On Wednesday, November 27, 2013, I return to Portugal. Well, return might not be the right right word, as I’ve never been there before, and as far as I know, my ancestors didn’t come from there either. So, I say return in the collective sense, as a rabbi at the Portuguese (& Spanish) synagogue of NY. Congregation Shearith Israel was founded in 1654 by Jews fleeing the Portuguese (in Brazil). By then, they were Dutch ‘citizens,’ though they were originally from Portugal proper.
This trip comes as a result of an event I helped run with the Portuguese Ministry of Tourism last June. The event consisted of two lectures on the subject of Portuguese Jewish history, which I helped to moderate. You can view it here, with some comments of mine at the end of it.
When Spain expelled its Jews in 1492, some fled by sea to Morocco or Italy, others remained and converted, while the rest went by land to Portugal, where there already was a comparatively small Jewish community from centuries earlier. It was a place of refuge for these Jews until 1496, when king Emanuel expelled them once again. However, this time around, the Jews weren’t really allowed to leave, but were instead converted en masse, and forced to stay put as Catholics. Though, with no Portuguese inquisition in place for 40 years, there likely developed a strong crypto Jewish lifestyle. At the very least, as a result of the eventual ruthless Portuguese inquisition, these New Christians were never allowed to forget their original Jewish identity. Therefore, when, at the end of the 16th century, the Dutch won their freedom from Spain (they wished to be Protestant), a period of exodus began. New Christians left the Iberian peninsula in fits and spurts, over a period of 150 years, and returned to their heritage in Holland. From there they rejudaized and spread throughout the Atlantic, building new Jewish communities wherever they went.
At the end of the evening event, I commented to the tourism representative, Nuno Alves, that a more effective way to increase Jewish tourism to Portugal would be through eye witness reports from members of the Jewish community. For organized Jewish groups to want to visit Portugal, they need to be sure that there actually still are places of Jewish interest to be seen. So the idea was for the Tourism Ministry to take me on a tour of Jewish sites of interest, which I could then report back on to my community.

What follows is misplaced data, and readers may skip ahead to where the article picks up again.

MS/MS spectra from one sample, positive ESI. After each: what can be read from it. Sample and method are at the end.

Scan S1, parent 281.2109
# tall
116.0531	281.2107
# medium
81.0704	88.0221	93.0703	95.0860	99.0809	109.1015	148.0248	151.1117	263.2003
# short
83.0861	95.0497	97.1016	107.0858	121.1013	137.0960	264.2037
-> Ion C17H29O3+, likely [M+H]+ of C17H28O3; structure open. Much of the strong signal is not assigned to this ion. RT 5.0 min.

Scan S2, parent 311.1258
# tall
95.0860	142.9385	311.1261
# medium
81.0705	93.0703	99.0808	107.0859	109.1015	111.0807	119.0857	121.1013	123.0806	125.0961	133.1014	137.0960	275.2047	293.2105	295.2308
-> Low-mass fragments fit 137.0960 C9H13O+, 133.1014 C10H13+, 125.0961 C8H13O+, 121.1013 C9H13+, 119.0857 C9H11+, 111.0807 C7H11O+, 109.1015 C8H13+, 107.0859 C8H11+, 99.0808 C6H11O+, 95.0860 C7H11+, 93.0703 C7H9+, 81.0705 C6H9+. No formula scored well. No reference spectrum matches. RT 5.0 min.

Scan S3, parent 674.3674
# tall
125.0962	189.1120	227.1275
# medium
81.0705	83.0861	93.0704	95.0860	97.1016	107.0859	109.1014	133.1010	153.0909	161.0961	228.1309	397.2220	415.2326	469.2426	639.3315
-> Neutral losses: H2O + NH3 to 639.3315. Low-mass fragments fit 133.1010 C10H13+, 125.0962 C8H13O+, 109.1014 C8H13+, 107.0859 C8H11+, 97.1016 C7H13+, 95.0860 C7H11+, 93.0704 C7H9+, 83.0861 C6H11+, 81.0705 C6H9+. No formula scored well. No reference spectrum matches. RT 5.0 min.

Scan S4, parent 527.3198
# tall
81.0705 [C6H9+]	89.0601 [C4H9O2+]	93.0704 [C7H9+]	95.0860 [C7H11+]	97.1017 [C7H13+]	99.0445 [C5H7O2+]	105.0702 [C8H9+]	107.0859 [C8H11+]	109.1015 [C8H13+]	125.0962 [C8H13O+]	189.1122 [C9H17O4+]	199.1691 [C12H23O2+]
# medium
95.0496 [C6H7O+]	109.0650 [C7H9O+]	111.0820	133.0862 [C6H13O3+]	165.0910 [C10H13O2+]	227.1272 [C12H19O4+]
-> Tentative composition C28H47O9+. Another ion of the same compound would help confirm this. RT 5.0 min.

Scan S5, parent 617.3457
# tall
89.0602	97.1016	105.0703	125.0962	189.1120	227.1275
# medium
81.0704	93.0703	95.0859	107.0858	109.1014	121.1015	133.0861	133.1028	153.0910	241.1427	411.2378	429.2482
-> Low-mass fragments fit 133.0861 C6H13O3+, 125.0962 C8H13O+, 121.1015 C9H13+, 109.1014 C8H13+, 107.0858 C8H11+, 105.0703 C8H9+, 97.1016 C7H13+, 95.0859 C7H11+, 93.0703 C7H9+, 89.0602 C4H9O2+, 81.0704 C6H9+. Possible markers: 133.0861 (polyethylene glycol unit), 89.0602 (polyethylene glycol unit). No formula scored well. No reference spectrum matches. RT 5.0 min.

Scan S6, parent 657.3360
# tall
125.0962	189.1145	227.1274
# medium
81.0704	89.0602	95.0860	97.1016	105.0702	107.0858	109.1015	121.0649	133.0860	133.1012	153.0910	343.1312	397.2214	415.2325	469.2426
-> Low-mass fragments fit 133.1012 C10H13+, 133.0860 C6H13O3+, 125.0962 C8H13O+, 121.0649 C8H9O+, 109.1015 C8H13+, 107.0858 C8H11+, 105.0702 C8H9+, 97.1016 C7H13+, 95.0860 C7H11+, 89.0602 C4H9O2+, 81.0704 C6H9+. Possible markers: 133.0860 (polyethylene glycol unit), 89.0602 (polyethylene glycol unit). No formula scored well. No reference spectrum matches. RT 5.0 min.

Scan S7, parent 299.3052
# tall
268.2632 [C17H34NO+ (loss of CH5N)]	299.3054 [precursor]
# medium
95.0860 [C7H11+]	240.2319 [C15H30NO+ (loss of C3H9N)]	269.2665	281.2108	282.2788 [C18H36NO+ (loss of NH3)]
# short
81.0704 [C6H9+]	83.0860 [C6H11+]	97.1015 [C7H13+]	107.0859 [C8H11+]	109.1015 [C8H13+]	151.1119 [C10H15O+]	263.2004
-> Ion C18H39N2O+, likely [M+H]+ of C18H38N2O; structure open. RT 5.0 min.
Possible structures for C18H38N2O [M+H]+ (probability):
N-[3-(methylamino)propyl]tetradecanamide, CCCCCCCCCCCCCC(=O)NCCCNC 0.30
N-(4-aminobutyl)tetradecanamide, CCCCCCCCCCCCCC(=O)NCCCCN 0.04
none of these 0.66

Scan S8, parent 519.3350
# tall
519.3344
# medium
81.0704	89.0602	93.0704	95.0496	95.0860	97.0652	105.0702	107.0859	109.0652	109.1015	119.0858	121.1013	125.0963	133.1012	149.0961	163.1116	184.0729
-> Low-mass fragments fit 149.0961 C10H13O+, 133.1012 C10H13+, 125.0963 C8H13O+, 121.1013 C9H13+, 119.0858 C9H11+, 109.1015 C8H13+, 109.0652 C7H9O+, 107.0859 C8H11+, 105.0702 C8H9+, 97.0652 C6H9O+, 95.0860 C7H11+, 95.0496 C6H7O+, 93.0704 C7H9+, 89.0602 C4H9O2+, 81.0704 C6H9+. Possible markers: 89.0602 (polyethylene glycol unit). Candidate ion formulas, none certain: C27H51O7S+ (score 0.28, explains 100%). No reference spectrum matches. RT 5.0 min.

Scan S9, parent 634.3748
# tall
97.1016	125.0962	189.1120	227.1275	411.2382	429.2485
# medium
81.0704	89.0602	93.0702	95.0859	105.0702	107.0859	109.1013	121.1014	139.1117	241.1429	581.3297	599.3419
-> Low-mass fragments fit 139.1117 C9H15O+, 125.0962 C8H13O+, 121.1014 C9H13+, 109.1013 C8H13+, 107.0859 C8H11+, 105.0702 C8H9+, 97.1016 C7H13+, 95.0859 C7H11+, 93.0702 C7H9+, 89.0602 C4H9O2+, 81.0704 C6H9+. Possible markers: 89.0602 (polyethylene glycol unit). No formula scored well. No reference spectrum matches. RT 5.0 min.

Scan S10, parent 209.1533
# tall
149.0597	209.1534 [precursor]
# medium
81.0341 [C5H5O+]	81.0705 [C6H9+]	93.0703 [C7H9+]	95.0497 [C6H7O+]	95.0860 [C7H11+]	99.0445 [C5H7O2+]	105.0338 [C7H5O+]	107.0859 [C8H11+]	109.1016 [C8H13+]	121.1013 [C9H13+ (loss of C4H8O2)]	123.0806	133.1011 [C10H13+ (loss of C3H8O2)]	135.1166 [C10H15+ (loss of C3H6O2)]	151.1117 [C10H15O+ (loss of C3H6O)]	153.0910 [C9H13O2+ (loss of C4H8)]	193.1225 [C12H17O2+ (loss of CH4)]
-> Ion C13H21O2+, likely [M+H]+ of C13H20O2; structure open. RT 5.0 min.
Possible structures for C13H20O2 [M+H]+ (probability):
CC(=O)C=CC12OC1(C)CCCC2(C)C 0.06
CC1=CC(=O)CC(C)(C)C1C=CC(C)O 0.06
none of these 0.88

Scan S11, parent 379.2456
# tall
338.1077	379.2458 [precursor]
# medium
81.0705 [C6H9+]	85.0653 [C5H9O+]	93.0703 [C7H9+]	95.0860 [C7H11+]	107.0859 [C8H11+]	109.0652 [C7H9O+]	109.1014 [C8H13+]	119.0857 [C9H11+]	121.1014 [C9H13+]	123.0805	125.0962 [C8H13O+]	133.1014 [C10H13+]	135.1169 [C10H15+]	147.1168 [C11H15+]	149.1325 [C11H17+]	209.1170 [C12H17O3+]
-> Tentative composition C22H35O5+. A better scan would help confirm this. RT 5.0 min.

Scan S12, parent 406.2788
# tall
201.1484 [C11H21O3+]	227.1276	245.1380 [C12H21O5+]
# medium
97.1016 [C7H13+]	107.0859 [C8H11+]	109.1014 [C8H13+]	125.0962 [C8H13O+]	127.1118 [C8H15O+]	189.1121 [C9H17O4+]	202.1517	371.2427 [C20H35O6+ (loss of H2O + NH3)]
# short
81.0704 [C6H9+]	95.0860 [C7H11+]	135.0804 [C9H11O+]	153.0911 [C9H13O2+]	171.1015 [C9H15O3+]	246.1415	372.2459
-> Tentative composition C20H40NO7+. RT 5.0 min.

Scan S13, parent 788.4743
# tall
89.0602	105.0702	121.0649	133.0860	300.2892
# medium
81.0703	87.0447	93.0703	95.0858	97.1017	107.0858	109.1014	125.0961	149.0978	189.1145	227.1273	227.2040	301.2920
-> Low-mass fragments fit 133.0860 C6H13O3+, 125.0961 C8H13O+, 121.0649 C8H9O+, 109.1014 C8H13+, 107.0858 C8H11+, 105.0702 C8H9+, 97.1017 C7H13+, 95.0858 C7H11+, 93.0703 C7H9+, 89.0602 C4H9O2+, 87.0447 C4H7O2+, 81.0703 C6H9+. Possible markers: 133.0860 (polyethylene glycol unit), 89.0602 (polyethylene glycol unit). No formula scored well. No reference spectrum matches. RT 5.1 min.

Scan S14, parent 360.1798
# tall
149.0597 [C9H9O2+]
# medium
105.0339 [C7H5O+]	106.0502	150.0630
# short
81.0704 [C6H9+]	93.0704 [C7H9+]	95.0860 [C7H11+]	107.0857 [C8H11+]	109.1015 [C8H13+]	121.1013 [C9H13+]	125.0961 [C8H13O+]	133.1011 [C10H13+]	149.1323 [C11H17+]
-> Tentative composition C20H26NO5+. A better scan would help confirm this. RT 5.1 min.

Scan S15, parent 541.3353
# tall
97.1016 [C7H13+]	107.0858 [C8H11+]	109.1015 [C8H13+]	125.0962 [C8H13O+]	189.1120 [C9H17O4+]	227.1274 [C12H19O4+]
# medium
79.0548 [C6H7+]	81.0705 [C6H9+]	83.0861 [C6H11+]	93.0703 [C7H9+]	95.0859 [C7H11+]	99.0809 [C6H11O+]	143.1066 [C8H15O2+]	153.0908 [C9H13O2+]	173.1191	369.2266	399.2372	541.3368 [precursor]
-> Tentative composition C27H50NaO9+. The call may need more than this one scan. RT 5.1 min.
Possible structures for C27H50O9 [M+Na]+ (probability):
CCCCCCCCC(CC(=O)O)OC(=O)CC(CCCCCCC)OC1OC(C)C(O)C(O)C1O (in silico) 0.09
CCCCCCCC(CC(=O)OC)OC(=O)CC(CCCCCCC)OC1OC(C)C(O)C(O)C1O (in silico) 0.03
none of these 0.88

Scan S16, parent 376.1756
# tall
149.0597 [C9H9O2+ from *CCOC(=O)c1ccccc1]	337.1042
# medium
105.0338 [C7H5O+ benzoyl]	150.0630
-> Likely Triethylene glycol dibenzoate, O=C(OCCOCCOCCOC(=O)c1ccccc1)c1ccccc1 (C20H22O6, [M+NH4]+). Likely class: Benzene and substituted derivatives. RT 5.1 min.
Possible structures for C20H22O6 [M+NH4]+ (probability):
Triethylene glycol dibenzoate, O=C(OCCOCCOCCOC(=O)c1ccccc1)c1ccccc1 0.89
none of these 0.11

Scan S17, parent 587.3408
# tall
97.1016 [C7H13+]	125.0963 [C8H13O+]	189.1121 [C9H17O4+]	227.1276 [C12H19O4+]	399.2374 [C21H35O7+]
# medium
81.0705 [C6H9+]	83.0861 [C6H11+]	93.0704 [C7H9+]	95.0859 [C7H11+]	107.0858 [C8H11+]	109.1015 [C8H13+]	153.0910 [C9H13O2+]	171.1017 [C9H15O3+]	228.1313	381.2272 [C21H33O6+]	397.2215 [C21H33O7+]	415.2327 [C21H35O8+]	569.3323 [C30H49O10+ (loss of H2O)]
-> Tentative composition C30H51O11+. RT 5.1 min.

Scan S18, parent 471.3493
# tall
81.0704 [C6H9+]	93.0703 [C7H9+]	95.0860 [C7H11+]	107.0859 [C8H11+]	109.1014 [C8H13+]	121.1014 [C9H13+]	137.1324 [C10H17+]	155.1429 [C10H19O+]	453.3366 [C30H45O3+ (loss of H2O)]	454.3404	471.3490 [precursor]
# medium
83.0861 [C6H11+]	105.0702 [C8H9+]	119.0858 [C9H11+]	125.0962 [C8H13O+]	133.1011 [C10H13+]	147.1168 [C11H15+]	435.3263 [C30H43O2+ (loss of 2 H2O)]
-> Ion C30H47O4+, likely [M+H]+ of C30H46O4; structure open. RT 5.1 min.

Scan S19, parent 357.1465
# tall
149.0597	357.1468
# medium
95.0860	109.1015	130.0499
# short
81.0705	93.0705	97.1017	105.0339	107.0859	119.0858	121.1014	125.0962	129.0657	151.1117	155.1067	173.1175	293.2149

Truth be told, I’m not the first Jew to return to Portugal (surprise), and I don’t even refer to recent years. You see, even after Jews left Portugal, some still returned in the 1600s and 1700s, which of course meant readopting Catholicism. So strong was the pull of Portugal! Indeed, even those that did not return to Portugal, continued to speak and write in Portuguese and to celebrate their unique Portuguese Jewish identity, as ‘Men of the Portuguese Nation.’ I therefore find myself full of wonder and curiosity as I set out to discover what made Portugal so alluring, that its Jews found it so difficult to let go of it!
Escapade Vacations (Neomie Menahem and Elisa Pardo), together with the Ministry of Tourism (Enca Mello), has organized a most special tour/mission together with TAP Airlines and Artis Travel. I will visit Porto, Coimbra, Tomar, Belmonte (for Shabbat!), Trancosa, and Lisbon. I will visit Portugal’s current Jewish communities, its Jewish historic sites, Converso descendants, as well as sites of general interest. As the trip coincides with Hanukkah, I plan to participate in local Hanukkah events, as I meander my way through the country.
When the Portuguese finally did away with their inquisition, in 1821, they did so with the realization that it had done nothing but rot their society, by sowing fear, and limiting the kind of freedom of conscience necessary to build a creative and thriving culture and society. Today, in Portugal, the inquisition is part of a dark, mostly forgotten past. Therefore, I think it is time to find out what made Portugal so special in the first place, and how Portugal is discovering that vibrancy once again. Please join me on my trip, as I post daily about it.